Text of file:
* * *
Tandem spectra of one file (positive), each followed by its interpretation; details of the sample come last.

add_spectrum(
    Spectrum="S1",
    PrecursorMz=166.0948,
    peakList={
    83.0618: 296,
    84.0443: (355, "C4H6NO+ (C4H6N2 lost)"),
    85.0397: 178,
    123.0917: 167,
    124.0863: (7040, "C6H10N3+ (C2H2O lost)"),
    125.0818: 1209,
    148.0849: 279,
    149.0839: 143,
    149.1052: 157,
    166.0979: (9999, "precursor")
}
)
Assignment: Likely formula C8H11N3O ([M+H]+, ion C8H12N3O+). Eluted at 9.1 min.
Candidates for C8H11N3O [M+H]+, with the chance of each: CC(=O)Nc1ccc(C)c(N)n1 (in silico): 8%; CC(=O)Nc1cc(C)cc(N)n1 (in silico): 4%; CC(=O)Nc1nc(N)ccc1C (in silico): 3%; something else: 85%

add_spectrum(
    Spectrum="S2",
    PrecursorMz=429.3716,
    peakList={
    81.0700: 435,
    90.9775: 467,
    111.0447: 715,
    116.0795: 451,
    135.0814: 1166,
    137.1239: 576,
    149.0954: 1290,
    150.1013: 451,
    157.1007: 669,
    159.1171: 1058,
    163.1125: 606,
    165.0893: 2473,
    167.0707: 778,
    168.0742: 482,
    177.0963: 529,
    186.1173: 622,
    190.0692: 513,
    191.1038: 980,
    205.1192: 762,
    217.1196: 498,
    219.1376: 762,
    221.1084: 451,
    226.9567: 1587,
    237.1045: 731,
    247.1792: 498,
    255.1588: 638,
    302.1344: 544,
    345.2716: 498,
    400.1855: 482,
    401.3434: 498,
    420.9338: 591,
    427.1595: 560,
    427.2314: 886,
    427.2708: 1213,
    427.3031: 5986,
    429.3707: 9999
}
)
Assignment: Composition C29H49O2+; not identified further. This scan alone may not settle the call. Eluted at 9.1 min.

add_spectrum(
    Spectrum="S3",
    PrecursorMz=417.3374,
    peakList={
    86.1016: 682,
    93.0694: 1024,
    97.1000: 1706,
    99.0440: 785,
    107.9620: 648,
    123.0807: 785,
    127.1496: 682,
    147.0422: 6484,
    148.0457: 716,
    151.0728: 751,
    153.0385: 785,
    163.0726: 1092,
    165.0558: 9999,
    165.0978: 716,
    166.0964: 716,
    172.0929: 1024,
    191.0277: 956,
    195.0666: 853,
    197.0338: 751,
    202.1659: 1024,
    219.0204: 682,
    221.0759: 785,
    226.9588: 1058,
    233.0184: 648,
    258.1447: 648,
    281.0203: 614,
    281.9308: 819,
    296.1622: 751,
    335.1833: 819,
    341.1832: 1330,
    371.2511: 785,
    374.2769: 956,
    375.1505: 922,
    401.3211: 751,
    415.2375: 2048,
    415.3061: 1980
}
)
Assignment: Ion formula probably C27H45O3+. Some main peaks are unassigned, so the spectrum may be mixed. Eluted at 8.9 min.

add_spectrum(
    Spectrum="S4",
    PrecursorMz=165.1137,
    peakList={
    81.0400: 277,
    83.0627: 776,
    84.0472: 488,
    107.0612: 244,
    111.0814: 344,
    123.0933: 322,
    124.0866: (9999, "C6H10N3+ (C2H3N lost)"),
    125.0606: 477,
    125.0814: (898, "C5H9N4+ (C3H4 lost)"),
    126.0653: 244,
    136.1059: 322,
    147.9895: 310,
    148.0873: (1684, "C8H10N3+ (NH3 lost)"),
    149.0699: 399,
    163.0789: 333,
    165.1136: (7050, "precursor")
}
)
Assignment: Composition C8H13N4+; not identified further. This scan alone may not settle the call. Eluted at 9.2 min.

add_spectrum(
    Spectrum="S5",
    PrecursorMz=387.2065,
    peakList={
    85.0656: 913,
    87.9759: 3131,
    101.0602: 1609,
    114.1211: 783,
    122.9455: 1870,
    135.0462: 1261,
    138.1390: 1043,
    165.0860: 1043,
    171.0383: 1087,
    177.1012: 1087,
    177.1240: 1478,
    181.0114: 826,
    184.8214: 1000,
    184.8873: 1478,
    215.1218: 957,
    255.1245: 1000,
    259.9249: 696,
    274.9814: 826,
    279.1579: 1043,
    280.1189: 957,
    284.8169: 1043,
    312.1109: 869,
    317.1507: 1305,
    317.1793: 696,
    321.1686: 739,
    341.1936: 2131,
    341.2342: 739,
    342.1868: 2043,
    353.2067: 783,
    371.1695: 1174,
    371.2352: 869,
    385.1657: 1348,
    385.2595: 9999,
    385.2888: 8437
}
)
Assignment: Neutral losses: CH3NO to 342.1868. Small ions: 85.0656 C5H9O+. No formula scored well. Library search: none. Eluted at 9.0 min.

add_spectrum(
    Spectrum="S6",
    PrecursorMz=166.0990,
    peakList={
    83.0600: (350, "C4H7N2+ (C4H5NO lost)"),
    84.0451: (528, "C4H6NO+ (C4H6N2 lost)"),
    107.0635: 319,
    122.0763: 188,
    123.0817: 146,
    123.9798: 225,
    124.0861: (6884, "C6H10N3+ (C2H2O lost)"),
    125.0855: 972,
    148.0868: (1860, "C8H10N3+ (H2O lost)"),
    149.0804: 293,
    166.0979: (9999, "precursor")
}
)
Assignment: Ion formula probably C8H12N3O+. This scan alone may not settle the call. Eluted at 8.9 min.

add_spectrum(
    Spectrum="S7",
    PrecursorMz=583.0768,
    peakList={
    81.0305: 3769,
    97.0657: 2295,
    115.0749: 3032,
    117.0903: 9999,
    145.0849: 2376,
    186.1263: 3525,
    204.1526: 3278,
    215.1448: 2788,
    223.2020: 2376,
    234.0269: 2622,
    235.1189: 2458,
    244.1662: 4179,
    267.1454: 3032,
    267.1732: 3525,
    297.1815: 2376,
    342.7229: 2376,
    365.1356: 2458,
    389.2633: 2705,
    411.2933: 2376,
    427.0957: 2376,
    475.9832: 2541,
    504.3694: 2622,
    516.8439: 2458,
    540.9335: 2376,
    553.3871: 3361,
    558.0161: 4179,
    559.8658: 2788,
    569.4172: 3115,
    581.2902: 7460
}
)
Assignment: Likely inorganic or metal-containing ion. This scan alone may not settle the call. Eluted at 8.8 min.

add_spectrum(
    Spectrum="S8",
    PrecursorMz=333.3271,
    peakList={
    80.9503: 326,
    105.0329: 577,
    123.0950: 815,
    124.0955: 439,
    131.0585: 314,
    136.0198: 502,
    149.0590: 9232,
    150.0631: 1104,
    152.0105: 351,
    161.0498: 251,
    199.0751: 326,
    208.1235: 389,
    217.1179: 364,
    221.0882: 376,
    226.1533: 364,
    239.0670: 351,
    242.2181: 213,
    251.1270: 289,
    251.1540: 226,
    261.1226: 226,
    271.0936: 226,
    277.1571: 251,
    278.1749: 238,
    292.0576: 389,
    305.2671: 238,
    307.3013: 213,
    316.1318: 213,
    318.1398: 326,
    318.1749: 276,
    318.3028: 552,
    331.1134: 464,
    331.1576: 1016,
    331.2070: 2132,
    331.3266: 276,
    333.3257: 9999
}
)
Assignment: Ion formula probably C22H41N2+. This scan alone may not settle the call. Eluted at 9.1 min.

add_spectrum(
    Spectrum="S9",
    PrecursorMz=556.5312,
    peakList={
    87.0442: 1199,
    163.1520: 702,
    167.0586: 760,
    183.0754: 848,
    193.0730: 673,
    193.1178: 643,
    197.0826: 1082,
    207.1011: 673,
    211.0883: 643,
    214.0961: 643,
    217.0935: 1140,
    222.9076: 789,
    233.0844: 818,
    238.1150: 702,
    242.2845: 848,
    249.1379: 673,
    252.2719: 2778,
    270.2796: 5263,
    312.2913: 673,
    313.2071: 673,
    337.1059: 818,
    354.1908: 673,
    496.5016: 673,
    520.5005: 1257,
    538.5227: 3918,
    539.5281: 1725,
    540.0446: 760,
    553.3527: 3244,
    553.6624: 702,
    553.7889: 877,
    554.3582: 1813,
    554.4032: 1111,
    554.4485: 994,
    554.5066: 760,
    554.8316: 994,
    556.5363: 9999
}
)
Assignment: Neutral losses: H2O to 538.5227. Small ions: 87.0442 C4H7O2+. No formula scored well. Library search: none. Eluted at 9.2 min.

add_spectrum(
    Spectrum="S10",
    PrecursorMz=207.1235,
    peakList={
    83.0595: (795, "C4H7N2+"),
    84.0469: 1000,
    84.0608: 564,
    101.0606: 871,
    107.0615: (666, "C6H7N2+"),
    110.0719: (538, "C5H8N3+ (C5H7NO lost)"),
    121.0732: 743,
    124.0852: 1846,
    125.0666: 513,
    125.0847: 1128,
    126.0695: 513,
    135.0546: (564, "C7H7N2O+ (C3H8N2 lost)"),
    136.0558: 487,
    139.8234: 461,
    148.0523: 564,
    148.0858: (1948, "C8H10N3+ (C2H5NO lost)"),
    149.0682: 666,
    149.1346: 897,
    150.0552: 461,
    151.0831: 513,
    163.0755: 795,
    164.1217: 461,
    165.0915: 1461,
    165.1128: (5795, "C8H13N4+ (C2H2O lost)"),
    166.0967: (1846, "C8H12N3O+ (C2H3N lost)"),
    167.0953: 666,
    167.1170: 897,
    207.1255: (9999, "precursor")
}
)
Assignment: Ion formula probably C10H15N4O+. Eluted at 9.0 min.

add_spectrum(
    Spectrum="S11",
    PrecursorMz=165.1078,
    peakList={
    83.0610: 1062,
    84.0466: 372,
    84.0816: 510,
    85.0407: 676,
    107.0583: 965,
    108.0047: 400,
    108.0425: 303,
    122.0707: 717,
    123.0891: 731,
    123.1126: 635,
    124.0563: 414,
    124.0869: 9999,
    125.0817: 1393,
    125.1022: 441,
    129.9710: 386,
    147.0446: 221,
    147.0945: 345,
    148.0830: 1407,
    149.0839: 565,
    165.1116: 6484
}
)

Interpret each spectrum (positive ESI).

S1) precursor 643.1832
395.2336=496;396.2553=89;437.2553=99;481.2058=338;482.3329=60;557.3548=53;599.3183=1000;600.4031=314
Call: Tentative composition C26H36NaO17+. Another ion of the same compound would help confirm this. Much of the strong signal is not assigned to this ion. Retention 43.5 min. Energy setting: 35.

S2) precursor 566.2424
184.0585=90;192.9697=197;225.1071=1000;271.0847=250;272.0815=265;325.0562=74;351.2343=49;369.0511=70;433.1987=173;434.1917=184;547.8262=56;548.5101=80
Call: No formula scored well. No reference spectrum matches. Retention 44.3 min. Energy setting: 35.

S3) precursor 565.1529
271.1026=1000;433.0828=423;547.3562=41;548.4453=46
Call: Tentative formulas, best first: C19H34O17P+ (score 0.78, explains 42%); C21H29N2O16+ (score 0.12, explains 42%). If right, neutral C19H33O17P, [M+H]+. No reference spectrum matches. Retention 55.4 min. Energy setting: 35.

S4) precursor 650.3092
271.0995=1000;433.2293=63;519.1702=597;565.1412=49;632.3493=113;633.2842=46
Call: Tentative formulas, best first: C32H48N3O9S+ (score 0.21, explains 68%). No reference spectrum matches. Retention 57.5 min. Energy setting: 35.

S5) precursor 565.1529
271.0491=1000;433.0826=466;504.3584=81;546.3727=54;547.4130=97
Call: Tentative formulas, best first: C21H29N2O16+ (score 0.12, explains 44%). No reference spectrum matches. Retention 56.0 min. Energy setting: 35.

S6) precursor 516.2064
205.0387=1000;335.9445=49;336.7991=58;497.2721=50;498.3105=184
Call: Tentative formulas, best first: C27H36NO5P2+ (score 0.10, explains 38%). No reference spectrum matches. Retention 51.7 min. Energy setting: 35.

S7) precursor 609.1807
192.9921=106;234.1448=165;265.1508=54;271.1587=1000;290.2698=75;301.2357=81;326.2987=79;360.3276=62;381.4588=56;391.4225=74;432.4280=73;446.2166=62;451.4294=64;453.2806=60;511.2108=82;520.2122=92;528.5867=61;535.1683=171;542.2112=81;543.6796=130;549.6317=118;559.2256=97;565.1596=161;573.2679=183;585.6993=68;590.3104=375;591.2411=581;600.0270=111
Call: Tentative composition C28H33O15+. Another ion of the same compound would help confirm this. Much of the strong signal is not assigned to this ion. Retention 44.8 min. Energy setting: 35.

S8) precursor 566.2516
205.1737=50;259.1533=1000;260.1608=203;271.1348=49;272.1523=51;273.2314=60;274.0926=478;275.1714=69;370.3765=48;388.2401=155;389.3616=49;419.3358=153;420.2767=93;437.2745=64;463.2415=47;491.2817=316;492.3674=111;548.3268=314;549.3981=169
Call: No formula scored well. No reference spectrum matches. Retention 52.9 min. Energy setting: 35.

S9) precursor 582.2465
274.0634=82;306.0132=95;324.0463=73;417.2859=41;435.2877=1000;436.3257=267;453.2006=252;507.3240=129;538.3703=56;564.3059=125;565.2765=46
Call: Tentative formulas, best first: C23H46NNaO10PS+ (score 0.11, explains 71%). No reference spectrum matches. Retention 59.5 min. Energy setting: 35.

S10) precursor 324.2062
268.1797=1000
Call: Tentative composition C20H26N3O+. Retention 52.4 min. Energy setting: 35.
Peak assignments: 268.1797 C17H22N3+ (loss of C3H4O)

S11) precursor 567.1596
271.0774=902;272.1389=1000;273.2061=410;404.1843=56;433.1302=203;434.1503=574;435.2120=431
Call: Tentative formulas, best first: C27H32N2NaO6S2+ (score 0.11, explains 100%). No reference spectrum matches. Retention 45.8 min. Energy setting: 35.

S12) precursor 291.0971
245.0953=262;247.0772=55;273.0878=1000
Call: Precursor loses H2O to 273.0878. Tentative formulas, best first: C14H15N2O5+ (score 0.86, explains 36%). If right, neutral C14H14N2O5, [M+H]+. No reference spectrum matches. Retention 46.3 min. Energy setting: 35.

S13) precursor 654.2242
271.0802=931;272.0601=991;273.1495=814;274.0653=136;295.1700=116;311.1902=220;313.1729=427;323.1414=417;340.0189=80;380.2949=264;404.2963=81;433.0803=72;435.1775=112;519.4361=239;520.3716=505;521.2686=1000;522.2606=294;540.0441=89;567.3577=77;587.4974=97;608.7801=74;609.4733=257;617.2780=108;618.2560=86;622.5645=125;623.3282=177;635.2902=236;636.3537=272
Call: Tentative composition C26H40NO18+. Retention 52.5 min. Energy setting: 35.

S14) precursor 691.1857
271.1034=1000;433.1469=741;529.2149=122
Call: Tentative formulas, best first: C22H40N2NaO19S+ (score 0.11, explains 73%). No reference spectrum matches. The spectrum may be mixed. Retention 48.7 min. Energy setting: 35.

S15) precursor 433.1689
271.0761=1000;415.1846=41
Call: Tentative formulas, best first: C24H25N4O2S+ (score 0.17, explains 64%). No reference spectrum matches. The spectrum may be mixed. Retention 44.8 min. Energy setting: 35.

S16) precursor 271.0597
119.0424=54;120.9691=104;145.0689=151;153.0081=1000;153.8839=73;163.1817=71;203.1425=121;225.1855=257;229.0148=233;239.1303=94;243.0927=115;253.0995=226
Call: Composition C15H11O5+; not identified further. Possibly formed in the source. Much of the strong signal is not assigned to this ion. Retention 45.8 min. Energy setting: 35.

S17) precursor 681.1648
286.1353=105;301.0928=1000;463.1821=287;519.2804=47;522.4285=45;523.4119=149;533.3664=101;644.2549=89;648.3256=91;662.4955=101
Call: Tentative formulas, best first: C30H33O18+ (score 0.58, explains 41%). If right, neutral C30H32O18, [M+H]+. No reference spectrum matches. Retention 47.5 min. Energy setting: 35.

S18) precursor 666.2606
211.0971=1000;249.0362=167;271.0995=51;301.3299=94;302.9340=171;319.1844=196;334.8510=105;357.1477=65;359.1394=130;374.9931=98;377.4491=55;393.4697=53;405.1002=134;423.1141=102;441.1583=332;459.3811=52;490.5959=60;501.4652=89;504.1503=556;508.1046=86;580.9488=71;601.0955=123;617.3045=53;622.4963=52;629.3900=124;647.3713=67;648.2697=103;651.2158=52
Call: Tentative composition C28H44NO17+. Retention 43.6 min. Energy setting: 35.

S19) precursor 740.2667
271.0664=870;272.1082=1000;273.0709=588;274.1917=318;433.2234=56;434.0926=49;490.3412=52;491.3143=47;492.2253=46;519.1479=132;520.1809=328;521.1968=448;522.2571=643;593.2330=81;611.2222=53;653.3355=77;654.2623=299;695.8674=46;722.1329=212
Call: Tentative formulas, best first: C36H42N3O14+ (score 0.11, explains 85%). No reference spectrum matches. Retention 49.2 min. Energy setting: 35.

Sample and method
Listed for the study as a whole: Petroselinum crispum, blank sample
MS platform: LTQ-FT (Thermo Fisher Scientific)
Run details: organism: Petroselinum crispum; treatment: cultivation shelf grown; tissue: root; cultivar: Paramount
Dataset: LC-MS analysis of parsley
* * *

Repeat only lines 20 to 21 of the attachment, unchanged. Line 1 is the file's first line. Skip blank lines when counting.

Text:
add_spectrum(
    Spectrum="S2",